A union leader and history teacher at Salem High School who was elected as the new president of the American Federation of Teachers Massachusetts Saturday said better funding for schools and less emphasis on standardized testing are among her priorities.
Beth Kontos, 58, of Danvers, defeated Thomas Gosnell, of Winchester, who served in the position since 2006, at the group’s annual convention in Quincy Saturday.
Massachusetts is terribly underfunded in the poorest cities and towns, Kontos said in a phone interview on Sunday.
“Educators and their students across the state face underfunded schools, continued privatization efforts, and a flawed accountability system that rewards endless test preparation at the expense of deeper learning, and measures poverty more than it measures progress,” Kontos said in a statement. “I’m not afraid to use my ‘teacher voice’ to stand up for educators and students who just want the support they need to teach and learn.”
Redirecting money away from standardized testing and investing in paraprofessionals and smaller classrooms would allow for more personalized instruction, she said.
“What needs to be done in Massachusetts is ... minimizing the high-stakes testing,” Kontos said in the phone interview. “We spend millions of dollars to test and then individual districts spend so much money preparing for tests. It’s just out of control. We could be having more reading teachers and more math tutors and more counselors. All the things our students really need. More art. More music.”
She said she plans to emphasize member engagement and full funding because it’s difficult for teachers to do their jobs without having all the tools they need.
“We must fight for full funding of public schools, libraries, and higher education,” Kontos said in the statement e-mailed early Sunday. “Our students need joyful learning environments, and our schools need sensible accountability systems that are about support, not punishment. Together, we can give all students the support they deserve, ensure that our schools are fully funded and staffed, and bring a sense of joy back to teaching and learning.”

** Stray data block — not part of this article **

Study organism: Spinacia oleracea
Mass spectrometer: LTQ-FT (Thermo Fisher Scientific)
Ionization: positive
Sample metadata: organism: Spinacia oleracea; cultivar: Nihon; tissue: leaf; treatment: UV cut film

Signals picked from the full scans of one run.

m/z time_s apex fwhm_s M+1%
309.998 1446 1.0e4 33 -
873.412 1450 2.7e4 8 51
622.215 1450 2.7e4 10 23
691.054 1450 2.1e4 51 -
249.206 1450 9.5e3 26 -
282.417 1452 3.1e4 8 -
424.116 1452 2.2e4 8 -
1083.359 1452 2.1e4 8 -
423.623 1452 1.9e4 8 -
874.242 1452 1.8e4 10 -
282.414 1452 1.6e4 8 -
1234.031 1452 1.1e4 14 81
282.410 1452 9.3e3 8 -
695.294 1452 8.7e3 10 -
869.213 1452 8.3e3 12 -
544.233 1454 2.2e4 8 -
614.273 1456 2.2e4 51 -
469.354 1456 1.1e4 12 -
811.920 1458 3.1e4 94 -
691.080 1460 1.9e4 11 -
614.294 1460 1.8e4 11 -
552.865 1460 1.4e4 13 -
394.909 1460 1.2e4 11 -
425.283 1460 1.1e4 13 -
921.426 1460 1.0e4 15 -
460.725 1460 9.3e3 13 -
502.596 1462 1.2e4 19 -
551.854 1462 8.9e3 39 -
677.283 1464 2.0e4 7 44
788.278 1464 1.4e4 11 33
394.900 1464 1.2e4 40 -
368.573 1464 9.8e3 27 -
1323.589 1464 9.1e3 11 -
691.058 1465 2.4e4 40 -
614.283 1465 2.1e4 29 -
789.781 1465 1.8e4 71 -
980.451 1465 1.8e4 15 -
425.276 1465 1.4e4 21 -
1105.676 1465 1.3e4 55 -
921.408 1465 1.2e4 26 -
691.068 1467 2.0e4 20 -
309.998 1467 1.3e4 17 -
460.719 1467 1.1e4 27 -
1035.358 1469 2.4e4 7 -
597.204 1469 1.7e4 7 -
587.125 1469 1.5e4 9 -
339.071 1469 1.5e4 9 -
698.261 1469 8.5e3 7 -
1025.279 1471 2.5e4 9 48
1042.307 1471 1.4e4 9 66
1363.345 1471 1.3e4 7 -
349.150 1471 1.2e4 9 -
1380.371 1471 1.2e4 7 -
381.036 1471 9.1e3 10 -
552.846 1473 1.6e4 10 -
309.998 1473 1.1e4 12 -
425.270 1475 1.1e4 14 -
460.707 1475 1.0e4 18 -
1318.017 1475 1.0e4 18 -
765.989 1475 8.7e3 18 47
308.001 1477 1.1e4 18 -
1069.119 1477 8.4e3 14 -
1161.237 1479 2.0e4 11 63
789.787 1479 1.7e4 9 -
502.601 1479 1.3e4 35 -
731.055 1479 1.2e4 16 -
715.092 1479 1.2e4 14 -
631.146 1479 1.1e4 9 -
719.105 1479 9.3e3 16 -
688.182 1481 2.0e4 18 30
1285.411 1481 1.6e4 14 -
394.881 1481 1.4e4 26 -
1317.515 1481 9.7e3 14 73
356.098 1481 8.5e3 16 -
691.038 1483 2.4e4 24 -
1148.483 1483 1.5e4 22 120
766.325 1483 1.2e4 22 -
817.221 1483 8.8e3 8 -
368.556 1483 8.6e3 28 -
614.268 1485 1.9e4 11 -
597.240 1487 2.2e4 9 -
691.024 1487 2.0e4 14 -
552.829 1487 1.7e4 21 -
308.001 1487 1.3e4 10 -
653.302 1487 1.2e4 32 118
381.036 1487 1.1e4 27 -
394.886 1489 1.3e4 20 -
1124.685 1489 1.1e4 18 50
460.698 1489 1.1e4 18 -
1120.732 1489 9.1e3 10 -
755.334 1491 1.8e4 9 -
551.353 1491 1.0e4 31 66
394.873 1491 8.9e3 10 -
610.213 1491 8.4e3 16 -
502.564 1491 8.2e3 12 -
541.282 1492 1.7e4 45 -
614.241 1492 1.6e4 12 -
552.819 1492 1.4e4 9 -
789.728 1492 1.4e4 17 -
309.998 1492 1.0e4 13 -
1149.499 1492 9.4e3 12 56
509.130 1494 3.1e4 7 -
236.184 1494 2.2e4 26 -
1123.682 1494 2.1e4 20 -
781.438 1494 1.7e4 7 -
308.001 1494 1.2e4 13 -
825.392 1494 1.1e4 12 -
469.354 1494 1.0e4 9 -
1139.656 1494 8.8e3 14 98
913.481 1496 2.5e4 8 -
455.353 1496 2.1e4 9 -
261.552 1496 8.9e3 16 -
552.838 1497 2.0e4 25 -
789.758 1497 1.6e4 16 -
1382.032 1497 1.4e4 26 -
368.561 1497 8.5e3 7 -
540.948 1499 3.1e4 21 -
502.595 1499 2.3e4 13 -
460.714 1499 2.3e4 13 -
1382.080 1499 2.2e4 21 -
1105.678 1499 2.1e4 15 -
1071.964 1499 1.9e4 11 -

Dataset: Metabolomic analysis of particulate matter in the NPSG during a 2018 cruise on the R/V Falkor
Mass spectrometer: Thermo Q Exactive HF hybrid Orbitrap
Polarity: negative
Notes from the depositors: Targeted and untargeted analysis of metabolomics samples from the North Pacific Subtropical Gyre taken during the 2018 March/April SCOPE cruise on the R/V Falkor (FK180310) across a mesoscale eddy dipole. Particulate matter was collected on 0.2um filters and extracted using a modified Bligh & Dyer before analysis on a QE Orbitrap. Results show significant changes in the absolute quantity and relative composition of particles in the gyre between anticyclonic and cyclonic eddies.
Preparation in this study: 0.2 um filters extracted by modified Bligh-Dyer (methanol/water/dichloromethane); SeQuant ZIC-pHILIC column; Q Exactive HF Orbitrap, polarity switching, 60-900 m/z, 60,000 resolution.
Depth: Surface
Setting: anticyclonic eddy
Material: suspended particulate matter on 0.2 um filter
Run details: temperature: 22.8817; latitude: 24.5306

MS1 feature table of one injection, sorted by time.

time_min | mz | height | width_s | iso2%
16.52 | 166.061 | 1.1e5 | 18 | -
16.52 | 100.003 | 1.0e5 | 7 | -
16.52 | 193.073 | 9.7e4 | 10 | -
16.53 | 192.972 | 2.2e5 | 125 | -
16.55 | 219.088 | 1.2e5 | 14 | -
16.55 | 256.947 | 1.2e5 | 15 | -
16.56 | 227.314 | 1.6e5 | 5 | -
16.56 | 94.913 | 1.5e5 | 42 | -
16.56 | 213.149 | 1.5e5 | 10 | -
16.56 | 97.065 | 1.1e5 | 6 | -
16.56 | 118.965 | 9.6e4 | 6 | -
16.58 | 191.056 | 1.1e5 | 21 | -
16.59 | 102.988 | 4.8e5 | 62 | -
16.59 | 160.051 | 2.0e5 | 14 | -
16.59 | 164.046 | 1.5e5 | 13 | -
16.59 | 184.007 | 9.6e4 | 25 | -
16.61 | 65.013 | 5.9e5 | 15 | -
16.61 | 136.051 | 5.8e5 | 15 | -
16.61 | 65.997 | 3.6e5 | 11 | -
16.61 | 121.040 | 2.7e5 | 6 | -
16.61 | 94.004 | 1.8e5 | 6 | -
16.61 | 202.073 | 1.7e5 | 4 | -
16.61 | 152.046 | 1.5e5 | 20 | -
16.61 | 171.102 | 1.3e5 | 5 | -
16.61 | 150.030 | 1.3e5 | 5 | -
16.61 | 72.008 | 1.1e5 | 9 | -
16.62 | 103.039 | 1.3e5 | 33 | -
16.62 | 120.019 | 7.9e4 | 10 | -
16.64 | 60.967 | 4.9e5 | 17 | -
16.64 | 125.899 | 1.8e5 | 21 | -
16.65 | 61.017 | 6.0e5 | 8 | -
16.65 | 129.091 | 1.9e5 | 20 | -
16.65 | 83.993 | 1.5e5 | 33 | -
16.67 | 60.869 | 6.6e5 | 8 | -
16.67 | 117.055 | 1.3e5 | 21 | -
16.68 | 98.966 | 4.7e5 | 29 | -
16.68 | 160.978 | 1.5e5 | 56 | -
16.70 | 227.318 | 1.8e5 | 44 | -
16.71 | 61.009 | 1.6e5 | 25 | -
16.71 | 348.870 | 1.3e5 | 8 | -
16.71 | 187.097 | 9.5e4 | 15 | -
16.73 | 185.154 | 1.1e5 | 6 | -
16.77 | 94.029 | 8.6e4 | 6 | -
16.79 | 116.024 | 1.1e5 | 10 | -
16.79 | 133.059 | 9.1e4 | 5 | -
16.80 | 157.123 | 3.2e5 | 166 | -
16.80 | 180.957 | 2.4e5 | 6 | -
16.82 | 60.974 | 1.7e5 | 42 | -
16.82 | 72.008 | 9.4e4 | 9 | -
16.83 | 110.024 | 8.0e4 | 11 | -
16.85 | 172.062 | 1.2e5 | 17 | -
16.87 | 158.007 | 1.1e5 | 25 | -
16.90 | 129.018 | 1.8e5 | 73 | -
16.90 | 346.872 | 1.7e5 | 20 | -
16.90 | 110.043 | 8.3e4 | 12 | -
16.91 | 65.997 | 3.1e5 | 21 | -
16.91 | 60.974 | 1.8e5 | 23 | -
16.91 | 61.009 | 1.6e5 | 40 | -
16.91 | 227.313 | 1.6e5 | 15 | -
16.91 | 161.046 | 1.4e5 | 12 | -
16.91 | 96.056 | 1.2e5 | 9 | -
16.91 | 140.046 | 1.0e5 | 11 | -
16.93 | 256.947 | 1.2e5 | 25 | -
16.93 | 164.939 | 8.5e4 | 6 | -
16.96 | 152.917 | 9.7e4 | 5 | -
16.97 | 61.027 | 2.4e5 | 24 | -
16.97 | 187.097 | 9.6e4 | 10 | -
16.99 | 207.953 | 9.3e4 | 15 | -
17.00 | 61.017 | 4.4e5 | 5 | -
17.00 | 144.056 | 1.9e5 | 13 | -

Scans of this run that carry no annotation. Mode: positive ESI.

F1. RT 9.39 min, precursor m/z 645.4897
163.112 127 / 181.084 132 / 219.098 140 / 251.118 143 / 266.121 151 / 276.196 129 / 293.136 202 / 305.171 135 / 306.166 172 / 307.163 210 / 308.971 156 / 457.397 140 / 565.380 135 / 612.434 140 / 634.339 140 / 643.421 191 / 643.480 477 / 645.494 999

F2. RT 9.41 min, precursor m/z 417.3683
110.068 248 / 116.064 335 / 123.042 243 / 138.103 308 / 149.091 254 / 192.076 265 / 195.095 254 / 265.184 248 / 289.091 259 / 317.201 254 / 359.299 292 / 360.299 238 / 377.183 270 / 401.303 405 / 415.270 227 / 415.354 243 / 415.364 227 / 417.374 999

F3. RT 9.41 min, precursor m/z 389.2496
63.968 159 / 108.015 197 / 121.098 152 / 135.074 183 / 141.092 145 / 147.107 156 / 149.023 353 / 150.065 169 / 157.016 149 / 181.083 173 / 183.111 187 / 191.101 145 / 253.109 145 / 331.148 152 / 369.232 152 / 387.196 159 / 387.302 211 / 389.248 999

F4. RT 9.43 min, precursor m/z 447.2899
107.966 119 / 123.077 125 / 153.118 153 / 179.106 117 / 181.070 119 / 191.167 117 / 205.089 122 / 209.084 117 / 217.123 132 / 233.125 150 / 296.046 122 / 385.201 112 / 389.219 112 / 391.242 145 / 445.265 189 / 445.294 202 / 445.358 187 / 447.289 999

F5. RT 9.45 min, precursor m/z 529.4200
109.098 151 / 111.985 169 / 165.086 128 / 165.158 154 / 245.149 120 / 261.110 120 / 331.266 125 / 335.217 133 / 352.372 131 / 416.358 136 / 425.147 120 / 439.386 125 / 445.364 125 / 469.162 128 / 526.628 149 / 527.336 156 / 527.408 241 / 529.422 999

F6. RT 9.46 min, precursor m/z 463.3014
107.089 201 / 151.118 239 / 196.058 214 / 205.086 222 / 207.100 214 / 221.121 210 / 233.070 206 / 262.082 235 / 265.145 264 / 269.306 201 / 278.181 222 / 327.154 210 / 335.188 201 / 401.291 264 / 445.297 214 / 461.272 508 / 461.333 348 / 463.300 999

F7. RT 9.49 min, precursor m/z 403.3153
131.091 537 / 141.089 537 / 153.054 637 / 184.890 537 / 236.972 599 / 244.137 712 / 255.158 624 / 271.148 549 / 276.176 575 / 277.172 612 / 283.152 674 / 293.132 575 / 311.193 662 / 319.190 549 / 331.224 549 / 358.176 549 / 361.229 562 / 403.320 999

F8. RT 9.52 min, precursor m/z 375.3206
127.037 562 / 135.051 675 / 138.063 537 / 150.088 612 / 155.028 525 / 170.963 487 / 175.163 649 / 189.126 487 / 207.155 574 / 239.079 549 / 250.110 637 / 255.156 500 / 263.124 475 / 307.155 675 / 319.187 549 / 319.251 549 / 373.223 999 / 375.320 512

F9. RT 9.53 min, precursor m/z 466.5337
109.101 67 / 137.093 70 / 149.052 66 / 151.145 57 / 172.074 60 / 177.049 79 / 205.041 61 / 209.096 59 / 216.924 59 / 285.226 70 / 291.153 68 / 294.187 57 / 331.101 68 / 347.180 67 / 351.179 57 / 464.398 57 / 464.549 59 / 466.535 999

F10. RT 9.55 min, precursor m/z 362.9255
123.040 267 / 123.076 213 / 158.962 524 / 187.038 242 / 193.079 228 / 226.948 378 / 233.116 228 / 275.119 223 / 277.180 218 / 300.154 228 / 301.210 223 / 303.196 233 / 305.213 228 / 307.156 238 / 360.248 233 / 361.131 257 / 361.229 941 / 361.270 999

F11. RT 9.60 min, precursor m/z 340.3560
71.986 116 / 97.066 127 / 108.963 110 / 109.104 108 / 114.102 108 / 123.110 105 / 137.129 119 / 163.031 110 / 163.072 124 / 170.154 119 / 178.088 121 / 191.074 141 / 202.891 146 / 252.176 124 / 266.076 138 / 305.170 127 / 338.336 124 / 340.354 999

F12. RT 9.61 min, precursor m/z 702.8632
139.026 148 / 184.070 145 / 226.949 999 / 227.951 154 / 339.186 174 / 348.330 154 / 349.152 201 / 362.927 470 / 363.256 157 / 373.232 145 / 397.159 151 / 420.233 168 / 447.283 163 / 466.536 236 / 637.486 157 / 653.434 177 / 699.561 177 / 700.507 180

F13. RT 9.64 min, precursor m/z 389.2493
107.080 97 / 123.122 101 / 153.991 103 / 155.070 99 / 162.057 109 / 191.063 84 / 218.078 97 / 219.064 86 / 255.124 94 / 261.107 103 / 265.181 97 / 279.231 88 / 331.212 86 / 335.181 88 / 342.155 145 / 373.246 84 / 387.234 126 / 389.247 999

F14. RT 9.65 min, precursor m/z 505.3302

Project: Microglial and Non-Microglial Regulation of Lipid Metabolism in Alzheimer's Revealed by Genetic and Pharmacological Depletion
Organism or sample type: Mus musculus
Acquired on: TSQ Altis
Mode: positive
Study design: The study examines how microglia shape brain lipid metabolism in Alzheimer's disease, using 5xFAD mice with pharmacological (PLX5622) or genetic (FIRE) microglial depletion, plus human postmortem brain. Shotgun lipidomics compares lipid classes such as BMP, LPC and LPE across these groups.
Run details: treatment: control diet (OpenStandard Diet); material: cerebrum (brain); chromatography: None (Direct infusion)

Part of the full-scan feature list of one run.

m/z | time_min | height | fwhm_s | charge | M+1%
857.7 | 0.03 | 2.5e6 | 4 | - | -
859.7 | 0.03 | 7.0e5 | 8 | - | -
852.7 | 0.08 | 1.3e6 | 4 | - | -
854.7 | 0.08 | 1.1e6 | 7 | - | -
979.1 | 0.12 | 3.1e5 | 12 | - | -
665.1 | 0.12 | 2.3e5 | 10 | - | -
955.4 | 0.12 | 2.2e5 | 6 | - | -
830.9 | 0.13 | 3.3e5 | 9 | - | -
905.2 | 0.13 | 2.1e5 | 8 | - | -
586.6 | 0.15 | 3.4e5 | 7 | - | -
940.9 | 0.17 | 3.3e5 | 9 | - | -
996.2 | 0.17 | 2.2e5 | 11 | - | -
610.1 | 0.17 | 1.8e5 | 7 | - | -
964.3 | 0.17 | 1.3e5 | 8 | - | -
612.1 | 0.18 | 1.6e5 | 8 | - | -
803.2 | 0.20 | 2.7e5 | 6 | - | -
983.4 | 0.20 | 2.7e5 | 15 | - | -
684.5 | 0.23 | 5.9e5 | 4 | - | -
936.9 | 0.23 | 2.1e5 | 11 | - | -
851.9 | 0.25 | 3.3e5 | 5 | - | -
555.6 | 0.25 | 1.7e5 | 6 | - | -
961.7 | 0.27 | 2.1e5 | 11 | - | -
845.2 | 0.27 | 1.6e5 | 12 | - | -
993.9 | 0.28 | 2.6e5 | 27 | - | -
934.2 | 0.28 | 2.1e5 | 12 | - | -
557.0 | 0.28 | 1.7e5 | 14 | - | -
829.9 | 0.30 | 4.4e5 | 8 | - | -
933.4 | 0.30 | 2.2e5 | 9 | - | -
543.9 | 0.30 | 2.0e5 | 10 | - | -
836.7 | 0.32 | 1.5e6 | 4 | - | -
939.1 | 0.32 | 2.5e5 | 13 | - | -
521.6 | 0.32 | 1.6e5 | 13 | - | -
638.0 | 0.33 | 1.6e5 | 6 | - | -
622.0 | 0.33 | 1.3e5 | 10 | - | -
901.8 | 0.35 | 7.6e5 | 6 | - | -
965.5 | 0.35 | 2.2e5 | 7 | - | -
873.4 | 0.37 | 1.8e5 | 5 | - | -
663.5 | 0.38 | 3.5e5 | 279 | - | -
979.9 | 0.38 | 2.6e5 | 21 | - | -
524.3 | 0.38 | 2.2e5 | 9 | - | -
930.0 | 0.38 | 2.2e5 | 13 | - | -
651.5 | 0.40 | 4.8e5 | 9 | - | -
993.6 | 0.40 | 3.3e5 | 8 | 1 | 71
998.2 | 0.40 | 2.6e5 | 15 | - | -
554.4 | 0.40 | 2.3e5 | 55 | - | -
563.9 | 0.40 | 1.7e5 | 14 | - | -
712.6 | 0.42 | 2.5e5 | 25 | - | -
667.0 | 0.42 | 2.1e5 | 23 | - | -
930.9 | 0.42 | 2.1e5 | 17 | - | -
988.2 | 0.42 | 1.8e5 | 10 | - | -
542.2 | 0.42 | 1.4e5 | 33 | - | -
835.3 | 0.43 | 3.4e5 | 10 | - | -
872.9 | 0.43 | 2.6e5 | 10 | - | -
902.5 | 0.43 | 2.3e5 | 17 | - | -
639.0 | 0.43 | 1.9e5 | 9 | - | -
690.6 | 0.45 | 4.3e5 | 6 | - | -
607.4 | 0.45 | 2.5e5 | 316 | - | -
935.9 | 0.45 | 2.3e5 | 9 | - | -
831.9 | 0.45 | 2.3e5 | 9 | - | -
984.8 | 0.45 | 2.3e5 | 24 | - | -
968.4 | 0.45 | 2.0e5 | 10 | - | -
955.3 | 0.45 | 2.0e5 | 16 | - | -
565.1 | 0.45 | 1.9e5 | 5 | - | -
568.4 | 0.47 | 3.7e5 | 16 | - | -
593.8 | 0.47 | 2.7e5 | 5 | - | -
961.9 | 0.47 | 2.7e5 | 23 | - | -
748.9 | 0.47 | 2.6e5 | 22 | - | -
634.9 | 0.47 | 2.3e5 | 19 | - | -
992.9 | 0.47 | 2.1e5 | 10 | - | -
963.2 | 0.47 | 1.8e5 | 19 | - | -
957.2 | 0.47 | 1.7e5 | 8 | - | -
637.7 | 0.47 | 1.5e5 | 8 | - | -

Over two days, the convention focused strongly on the underfunding of schools around the state, with speakers including US Senator Elizabeth Warren and president of the national American Federation of Teachers, Randi Weingarten, according to Steve Crawford, spokesman for the local federation.
An estimated 300 teachers attended the convention at the Marriott in Quincy, according to Crawford. The local federation of teachers represents more than 25,000 public school employees, higher education faculty and staff, and public librarians.
Kontos has worked at Salem High School since 2005, taught history as an adjunct professor at North Shore Community College from 2009 to 2014, and has served as the president of the Salem Teachers Union since 2014.
She said she was inspired to study history as a result of the stories she used to hear from her four grandparents about immigrating to the US from Greece.
A Salem State University graduate, Kontos holds a bachelor’s degree in history and with a minor in Spanish and a master’s degree in history, both from Salem State. Previously, Kontos had worked as a computer programmer and a Sunday school teacher.
Jessica Tang, president of the Boston Teachers Union, expressed appreciation in a statement Sunday to both Kontos and Gosnell for their contributions and leadership.
“Among our members there is both widespread gratitude and appreciation for Tom’s tremendous legacy and track record of successful advocacy, and also strong enthusiasm and support for Beth’s vision moving forward,” Tang said in a statement. “These are two great leaders who like their fellow educators throughout the union are truly committed to the best interests of students and families across the Commonwealth.”